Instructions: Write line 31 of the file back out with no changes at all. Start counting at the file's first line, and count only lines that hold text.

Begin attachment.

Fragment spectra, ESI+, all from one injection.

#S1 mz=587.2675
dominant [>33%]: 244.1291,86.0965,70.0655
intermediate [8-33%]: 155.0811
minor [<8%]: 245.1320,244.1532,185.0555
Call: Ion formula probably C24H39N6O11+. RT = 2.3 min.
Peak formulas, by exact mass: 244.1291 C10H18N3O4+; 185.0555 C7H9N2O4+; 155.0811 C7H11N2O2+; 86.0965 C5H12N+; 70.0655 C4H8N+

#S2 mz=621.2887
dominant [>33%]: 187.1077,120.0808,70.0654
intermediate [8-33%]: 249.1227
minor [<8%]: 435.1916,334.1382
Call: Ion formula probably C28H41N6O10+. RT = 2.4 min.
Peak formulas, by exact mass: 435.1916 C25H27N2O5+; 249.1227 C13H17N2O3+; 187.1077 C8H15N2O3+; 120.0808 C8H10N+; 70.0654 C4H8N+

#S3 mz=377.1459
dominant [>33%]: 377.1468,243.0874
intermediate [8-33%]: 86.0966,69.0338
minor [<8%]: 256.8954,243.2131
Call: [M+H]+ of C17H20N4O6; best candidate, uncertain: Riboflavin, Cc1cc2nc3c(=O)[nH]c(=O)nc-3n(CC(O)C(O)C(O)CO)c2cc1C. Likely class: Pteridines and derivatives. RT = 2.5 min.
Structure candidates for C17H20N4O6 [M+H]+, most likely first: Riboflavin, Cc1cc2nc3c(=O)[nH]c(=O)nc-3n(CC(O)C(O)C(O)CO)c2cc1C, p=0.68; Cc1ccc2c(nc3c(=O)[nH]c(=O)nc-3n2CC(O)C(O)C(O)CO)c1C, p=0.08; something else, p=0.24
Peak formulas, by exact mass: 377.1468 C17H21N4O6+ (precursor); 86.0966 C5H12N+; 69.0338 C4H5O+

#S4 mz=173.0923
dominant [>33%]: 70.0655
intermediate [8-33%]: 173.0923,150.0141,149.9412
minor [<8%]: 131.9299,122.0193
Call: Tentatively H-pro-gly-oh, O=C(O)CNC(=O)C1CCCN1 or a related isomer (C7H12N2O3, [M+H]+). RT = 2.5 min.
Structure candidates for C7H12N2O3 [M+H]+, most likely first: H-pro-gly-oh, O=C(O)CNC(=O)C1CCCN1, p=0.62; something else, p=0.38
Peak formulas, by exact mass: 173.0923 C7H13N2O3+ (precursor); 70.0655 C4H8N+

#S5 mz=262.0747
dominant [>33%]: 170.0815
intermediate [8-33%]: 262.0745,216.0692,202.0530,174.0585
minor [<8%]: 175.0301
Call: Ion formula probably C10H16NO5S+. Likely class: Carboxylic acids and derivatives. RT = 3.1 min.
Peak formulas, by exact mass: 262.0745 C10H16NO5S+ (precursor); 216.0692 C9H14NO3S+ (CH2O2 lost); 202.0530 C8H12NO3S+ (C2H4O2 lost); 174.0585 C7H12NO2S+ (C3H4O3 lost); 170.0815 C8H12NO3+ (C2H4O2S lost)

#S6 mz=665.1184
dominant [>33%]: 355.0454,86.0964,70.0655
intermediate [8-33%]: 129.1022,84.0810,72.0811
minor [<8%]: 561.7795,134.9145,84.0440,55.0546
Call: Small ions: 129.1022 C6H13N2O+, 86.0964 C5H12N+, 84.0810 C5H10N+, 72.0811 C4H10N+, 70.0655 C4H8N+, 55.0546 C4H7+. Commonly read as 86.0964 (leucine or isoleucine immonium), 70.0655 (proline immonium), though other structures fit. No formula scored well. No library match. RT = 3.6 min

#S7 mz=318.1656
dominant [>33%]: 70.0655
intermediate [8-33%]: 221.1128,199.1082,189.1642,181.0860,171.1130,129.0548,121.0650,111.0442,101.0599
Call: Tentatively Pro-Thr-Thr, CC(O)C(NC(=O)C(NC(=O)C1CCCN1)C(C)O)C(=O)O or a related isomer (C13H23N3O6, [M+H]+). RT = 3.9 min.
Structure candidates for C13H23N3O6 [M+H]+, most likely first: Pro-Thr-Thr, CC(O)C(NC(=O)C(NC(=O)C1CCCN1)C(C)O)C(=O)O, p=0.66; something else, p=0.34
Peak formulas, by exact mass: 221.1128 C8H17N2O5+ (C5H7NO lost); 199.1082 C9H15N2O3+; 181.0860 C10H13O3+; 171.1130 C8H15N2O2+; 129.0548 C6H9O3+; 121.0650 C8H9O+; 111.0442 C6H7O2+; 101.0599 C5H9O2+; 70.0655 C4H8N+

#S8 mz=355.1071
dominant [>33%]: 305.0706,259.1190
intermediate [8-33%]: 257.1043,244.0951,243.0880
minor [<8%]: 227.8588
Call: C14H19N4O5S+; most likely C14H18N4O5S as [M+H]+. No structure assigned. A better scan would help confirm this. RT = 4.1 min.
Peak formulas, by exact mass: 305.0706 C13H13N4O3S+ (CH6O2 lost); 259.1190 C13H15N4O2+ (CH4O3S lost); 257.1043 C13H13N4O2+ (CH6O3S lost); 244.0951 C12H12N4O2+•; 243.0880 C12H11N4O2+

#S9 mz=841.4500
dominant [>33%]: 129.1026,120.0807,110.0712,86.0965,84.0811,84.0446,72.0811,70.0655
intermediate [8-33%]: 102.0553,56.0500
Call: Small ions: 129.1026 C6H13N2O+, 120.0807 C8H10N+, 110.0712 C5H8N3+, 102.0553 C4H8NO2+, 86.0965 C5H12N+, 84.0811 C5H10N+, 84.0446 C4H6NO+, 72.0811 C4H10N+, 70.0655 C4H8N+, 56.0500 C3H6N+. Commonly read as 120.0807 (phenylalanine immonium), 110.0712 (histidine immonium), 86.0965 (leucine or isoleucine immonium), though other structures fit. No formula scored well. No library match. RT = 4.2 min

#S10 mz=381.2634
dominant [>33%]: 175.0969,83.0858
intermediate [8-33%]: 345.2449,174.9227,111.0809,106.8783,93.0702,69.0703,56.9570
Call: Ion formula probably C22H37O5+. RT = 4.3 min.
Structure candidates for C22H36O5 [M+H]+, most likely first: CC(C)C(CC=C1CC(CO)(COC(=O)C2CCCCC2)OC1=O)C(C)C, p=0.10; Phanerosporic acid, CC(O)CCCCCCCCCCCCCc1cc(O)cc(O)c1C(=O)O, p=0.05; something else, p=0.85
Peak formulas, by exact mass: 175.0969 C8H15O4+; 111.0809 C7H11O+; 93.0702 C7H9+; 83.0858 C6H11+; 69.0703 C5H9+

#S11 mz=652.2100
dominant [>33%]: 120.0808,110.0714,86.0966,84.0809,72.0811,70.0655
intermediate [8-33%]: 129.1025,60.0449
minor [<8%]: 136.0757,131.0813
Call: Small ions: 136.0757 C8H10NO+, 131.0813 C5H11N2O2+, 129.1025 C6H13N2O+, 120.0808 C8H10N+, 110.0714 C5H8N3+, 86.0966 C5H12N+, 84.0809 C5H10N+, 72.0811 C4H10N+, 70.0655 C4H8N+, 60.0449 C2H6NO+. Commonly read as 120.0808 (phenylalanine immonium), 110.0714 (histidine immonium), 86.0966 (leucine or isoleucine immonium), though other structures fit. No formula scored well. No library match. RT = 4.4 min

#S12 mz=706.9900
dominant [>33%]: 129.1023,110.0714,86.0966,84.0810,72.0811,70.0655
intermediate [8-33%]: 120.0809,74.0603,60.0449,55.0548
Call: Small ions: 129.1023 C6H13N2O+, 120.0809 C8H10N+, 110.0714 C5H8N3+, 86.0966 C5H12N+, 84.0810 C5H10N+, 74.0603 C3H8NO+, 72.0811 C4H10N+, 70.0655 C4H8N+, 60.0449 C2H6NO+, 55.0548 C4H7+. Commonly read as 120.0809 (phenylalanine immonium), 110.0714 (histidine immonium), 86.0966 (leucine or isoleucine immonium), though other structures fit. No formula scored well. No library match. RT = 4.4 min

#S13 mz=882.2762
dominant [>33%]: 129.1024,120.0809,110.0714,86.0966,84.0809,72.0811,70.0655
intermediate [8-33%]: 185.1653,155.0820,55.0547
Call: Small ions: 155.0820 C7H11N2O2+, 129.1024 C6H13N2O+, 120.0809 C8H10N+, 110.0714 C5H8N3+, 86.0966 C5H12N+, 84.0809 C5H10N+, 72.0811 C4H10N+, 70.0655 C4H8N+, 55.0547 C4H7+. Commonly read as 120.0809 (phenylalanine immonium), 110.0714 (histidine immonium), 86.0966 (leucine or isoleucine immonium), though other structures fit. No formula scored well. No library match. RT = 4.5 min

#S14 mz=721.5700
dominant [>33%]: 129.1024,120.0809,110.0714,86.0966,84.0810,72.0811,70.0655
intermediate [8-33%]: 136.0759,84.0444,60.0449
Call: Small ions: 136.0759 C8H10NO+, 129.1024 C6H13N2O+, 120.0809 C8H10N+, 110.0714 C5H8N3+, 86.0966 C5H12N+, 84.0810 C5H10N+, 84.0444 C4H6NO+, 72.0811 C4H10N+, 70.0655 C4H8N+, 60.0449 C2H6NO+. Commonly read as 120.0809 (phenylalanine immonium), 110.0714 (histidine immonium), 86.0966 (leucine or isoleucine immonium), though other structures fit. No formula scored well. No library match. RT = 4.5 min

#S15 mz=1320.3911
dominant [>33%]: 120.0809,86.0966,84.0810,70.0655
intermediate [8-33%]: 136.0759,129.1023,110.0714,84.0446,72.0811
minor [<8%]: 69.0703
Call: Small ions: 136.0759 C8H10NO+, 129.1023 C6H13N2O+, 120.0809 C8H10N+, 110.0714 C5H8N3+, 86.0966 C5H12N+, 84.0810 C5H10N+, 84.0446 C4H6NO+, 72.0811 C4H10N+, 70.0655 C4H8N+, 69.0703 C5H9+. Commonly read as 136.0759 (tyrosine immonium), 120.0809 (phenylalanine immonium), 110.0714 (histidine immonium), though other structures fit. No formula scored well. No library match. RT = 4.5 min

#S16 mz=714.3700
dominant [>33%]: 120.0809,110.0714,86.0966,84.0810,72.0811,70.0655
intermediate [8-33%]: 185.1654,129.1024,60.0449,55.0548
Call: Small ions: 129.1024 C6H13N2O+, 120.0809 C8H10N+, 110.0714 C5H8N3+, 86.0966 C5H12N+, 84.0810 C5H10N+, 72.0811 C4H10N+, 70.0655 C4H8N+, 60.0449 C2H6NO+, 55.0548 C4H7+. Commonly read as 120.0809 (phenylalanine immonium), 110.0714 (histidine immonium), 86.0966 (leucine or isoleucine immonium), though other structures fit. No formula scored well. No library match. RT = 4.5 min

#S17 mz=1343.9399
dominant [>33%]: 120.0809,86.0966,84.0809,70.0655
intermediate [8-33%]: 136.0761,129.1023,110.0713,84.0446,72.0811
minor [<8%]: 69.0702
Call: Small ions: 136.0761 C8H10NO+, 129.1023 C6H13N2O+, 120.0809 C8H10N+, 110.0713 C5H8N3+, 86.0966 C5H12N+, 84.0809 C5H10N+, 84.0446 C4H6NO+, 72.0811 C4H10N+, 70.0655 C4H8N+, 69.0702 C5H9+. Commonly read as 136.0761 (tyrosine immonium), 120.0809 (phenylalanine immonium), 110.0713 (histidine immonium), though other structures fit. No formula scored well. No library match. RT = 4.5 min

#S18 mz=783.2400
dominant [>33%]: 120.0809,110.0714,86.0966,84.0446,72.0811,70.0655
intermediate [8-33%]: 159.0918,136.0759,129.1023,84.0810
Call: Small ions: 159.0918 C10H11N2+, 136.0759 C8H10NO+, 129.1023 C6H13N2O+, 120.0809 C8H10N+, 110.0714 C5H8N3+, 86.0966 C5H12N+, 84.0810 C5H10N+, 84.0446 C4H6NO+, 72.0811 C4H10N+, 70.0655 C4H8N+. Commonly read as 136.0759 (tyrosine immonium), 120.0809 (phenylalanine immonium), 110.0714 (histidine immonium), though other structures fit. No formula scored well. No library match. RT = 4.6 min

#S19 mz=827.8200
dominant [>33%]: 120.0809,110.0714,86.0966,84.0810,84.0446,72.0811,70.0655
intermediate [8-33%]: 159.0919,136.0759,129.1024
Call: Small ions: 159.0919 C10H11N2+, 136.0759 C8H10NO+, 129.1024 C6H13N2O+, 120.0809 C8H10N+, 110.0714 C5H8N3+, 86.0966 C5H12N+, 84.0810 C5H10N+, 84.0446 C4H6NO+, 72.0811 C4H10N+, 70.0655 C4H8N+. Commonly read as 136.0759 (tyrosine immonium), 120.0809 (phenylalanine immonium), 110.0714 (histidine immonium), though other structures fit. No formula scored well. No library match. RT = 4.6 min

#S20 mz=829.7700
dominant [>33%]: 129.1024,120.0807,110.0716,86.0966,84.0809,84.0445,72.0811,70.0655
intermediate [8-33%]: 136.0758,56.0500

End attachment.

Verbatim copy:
minor [<8%]: 175.0301